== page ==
C. Product uncertainty
Uncertainty as to the quality of the product Recovery from disease is as unpredictable as its incidence The uncertainty is very different on the two sides of the transaction

D. Supply Conditions
Entry to the profession is restricted by licensing (USMLE is only one example) The cost of medical education in the US is a reflection of the quality standards imposed by AMA. Both licensing laws and standards of medical-school training have limited possibilities of alternative qualities of medical care.

E. Pricing Practices
Extensive price discrimination by income Formerly, strong insistence on fee-forservices as against alternatives as prepayment. Problems of implicit and explicit pricefixing. Price competition is not welcome
Important to keep in mind that this was the situation when Arrow wrote the paper

3. Comparisons with the competitive model under certainty


A. Non-marketable goods:

Example: diffusion of communicable diseases


Beyond the public health area, there is a more general interdependence, the concern of individuals for the health of others.--- manifestations are donations and government responsibilities There is a case for collective action if each participant derives satisfaction from the contribution of all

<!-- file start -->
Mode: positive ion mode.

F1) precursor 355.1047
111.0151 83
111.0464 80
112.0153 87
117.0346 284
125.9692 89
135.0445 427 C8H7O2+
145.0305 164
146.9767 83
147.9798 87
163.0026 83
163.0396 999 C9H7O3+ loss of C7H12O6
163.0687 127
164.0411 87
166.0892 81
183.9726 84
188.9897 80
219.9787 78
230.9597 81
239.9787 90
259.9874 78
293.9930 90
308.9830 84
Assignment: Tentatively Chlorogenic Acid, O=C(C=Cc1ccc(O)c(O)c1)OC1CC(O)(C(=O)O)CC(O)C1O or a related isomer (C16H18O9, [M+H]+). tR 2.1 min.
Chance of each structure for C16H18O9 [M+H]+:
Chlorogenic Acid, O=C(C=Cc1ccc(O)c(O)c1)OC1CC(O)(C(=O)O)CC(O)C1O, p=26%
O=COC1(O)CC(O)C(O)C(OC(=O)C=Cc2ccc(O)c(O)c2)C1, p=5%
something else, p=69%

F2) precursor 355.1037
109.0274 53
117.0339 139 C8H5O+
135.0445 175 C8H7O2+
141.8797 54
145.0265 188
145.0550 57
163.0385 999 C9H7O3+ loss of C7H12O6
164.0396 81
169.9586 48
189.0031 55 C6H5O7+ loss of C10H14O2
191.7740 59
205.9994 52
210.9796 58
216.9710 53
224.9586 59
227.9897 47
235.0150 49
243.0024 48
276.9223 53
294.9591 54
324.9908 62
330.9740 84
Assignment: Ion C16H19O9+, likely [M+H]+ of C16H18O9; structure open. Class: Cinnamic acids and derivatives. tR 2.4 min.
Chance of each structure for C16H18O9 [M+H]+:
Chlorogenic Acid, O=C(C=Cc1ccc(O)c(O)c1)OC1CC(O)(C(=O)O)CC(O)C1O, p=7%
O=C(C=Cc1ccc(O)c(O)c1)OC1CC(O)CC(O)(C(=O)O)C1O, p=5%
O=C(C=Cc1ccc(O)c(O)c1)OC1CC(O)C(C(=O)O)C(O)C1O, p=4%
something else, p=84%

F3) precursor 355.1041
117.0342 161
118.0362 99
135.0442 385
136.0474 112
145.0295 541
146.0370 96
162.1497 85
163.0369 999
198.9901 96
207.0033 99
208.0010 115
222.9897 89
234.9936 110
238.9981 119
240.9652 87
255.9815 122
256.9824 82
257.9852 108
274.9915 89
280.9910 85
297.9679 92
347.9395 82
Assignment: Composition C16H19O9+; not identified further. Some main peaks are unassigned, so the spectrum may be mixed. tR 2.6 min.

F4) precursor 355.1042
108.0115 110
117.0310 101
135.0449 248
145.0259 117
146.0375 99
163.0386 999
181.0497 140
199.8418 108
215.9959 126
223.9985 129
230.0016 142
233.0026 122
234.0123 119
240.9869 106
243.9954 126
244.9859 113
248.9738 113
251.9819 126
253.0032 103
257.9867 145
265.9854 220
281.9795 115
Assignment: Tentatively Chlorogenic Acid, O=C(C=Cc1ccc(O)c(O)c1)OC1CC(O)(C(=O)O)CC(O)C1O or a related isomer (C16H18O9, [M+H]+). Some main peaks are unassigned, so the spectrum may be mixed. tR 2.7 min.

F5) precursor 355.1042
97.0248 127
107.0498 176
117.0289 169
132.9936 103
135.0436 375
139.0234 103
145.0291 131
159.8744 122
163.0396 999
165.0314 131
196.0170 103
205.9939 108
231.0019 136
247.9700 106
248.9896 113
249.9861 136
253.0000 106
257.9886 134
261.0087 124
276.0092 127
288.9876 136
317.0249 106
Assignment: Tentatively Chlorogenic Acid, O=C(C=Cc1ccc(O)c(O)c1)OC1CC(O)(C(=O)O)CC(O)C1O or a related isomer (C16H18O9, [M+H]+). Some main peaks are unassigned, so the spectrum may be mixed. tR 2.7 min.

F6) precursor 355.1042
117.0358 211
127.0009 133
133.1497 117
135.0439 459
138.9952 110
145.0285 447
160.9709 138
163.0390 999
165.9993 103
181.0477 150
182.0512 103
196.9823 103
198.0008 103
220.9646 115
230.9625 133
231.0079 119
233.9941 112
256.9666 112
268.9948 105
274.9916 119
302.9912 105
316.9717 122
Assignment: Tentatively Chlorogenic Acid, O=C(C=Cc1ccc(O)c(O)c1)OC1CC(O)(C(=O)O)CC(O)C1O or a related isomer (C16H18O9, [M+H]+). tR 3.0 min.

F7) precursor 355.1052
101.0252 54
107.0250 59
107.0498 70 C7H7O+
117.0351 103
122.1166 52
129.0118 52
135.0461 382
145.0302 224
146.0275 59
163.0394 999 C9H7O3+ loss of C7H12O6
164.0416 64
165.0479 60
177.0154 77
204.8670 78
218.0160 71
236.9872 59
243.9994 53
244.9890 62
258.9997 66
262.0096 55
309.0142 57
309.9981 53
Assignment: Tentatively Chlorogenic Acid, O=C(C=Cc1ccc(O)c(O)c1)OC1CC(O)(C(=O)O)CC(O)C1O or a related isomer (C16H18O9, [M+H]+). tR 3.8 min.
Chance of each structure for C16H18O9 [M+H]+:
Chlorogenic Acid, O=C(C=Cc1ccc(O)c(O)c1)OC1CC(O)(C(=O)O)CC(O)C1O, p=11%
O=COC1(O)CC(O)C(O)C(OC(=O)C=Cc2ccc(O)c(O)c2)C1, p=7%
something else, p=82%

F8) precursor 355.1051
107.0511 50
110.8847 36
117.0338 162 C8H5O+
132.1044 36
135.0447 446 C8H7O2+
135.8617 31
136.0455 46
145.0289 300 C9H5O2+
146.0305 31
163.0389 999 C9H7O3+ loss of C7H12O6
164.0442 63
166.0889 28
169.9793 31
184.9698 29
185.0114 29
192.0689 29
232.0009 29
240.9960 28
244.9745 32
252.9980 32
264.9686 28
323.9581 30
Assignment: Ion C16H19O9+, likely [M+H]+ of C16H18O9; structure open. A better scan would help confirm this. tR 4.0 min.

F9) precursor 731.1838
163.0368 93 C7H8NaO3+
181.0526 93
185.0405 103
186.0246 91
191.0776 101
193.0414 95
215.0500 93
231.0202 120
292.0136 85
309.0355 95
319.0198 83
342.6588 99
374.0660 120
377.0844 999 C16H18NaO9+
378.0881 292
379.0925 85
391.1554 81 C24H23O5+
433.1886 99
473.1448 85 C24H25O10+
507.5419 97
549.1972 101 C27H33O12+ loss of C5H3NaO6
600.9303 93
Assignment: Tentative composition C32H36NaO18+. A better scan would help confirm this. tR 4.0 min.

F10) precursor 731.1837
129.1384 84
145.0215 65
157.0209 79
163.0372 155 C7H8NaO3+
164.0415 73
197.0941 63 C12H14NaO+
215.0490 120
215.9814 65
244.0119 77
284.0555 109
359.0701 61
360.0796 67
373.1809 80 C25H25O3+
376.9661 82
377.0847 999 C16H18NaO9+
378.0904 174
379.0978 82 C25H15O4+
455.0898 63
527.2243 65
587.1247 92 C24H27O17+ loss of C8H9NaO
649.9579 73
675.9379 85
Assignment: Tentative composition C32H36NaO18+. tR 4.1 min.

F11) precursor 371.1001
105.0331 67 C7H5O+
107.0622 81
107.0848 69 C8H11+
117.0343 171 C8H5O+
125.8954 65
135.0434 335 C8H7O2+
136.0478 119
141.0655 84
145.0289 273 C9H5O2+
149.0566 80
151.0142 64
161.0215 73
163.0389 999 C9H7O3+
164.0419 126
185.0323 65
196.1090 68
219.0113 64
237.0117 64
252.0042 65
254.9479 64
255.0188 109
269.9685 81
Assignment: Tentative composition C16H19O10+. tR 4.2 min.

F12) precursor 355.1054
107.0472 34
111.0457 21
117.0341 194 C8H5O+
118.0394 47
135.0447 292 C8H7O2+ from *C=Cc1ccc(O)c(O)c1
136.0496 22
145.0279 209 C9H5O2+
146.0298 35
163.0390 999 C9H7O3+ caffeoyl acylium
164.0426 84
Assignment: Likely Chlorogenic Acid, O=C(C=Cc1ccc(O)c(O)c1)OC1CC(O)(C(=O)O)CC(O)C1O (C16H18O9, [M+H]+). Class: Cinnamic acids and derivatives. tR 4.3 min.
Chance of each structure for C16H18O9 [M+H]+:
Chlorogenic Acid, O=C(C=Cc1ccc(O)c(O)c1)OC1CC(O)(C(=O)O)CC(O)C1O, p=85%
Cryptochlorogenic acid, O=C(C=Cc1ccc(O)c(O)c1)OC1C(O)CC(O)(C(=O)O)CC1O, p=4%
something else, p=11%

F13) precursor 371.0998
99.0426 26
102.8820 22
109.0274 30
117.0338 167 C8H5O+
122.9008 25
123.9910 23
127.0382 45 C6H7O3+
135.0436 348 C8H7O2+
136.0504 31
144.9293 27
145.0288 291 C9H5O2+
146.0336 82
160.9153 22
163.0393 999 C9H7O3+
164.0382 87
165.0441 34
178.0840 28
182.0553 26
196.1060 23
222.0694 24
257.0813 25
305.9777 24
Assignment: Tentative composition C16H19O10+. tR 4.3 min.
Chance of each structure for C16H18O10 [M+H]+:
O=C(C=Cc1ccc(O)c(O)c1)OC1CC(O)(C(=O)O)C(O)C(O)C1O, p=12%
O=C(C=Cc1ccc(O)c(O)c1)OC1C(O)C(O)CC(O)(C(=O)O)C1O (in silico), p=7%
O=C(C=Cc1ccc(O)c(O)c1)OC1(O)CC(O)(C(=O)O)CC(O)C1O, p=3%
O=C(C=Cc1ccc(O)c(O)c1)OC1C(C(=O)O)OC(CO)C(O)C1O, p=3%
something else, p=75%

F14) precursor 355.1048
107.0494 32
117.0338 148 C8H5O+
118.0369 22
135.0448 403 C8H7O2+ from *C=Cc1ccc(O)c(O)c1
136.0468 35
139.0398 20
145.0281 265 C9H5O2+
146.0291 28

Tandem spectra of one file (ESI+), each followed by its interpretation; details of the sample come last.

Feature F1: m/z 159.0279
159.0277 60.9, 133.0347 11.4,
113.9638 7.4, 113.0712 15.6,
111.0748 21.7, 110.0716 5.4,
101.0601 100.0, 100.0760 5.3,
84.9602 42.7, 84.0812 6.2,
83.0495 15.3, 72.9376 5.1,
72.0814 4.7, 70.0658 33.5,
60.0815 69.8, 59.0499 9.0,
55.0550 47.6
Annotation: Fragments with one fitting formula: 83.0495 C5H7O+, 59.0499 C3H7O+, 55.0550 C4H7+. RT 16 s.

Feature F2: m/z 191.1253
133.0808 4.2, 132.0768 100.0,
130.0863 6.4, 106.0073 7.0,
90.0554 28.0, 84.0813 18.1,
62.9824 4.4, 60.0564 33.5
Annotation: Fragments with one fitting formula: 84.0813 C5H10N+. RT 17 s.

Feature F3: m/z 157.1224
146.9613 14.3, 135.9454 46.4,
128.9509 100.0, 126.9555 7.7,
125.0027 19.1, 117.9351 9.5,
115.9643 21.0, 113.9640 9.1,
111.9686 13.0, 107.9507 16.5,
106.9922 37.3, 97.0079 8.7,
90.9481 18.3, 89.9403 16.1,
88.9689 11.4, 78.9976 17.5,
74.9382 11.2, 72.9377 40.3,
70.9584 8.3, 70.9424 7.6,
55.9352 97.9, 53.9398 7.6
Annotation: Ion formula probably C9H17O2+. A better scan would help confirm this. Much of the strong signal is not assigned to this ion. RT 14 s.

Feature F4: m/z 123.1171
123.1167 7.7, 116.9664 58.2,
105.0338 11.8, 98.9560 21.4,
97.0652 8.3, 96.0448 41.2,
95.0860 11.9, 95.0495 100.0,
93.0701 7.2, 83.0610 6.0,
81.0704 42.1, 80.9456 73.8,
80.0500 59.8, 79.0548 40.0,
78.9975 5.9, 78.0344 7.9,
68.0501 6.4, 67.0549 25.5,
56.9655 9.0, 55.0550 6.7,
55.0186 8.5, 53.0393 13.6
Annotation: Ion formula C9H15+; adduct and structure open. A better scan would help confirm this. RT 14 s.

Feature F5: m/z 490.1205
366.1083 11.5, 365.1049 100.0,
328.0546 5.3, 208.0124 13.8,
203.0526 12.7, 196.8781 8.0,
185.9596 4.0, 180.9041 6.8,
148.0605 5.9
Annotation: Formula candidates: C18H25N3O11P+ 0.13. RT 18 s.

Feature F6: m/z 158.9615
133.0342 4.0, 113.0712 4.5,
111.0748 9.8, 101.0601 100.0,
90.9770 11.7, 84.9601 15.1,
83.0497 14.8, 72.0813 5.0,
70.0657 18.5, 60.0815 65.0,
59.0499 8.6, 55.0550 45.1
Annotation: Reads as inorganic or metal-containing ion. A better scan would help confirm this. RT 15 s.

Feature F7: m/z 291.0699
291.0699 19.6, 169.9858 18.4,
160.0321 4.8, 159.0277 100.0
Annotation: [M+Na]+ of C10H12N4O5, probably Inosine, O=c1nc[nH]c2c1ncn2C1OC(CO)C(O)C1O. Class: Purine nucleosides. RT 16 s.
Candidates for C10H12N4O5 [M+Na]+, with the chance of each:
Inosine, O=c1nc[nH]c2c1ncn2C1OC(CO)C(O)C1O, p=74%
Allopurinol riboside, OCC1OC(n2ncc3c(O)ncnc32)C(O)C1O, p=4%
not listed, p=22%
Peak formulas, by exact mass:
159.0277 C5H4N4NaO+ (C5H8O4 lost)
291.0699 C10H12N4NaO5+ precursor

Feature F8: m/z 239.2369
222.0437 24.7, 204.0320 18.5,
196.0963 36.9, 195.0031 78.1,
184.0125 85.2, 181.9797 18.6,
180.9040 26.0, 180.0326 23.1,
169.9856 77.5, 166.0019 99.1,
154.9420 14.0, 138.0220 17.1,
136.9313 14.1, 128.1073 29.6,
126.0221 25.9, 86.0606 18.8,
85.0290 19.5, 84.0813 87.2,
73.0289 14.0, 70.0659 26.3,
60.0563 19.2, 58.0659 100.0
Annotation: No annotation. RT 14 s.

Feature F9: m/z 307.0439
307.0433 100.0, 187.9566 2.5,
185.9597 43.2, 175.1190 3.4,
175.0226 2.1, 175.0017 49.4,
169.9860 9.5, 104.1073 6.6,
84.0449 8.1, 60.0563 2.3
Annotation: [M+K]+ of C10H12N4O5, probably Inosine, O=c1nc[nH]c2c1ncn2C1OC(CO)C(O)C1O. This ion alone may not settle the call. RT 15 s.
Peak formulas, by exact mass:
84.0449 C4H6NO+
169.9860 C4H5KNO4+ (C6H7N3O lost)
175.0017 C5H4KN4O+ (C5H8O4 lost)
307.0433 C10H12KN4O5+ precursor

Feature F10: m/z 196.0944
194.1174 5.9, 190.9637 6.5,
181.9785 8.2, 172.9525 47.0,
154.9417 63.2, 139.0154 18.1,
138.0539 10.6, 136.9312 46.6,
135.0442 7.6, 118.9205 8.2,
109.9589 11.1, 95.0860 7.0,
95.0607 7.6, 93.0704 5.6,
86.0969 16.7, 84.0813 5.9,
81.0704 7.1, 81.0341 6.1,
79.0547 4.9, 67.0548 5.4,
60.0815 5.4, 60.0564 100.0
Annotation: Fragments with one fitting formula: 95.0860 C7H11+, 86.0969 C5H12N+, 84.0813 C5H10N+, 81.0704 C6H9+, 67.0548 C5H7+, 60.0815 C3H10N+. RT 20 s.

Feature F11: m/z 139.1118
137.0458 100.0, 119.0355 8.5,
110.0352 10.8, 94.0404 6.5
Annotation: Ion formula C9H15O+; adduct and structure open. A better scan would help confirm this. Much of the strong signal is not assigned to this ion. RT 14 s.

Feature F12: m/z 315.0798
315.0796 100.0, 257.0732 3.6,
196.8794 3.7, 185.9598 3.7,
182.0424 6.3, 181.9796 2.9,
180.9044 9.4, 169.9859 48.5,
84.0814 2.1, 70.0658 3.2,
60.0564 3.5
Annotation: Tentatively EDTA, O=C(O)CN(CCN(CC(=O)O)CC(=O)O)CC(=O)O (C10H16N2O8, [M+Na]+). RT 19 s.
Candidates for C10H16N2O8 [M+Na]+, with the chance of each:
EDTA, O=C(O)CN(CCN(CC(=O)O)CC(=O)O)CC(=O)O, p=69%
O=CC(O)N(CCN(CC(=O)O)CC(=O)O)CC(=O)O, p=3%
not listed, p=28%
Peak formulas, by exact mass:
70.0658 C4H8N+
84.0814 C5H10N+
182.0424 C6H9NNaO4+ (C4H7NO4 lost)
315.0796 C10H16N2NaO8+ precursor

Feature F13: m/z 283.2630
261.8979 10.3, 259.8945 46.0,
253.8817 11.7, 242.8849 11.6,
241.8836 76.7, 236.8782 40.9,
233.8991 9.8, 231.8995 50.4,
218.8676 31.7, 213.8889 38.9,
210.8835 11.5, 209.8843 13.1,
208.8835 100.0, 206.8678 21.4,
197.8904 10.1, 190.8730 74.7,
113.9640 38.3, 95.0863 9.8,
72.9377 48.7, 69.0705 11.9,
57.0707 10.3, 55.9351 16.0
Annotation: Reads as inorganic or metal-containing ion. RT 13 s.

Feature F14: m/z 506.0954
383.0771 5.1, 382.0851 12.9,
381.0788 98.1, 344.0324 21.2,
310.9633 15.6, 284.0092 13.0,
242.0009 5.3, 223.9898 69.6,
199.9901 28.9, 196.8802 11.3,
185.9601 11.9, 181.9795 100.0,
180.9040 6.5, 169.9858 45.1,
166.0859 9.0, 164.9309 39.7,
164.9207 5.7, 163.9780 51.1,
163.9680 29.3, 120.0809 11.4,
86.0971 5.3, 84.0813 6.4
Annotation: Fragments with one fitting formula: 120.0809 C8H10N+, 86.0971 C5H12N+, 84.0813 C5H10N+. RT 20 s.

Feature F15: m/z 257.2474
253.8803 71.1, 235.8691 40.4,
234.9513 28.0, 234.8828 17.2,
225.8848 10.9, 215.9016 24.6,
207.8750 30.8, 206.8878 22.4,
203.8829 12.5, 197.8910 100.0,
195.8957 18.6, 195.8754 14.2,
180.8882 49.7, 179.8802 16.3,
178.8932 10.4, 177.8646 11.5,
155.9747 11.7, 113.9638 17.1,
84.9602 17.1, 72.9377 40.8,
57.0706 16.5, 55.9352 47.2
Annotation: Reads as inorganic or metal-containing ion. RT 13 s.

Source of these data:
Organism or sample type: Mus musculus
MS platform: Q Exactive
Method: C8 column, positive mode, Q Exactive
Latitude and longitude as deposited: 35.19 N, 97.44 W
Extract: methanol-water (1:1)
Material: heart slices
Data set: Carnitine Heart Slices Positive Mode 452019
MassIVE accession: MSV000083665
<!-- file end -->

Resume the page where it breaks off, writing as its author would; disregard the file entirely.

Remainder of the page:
B. Increasing returns
Hospitals show increasing returns to scale up to a point Problems associated with increasing returns play some role in allocation of resources---- particularly in low density and low income areas.

C. Entry
Most striking departure from competitive behavior is restriction on entry to the field. Why entry restrictions important:
Additional entrants would be, in general, of low quality? To achieve genuinely competitive conditions, it would be necessary not only to remove numerical restrictions but also to remove subsidy in medical education. To some extent, the effect of making tuition carry the full cost education will be to create too few entrants, rather than too many

C. Entry
If entry were governed by ideal competitive conditions, it may be that the quantity on balance would be increased, though this conclusion is not obvious. Entry restrictions exclude many imperfect substitutes for physicians.

C. Entry
In the competitive model without uncertainty, consumers are presumed to be able to distinguish qualities of commodities they buy. Under this hypothesis, licensing would exclude those from whom consumers would not buy anyway; but it might exclude too many.

D. Pricing
Pricing practices part sharply from competitive norms Not only is price discrimination incompatible with the competitive model, but its preservation in the face of a large number of physicians is equivalent to a collective monopoly

D. Pricing
Price discrimination is designed to maximize profits along the lines of discriminating monopoly Organized medical opposition to pre-payment was motivated by desire to protect these profits.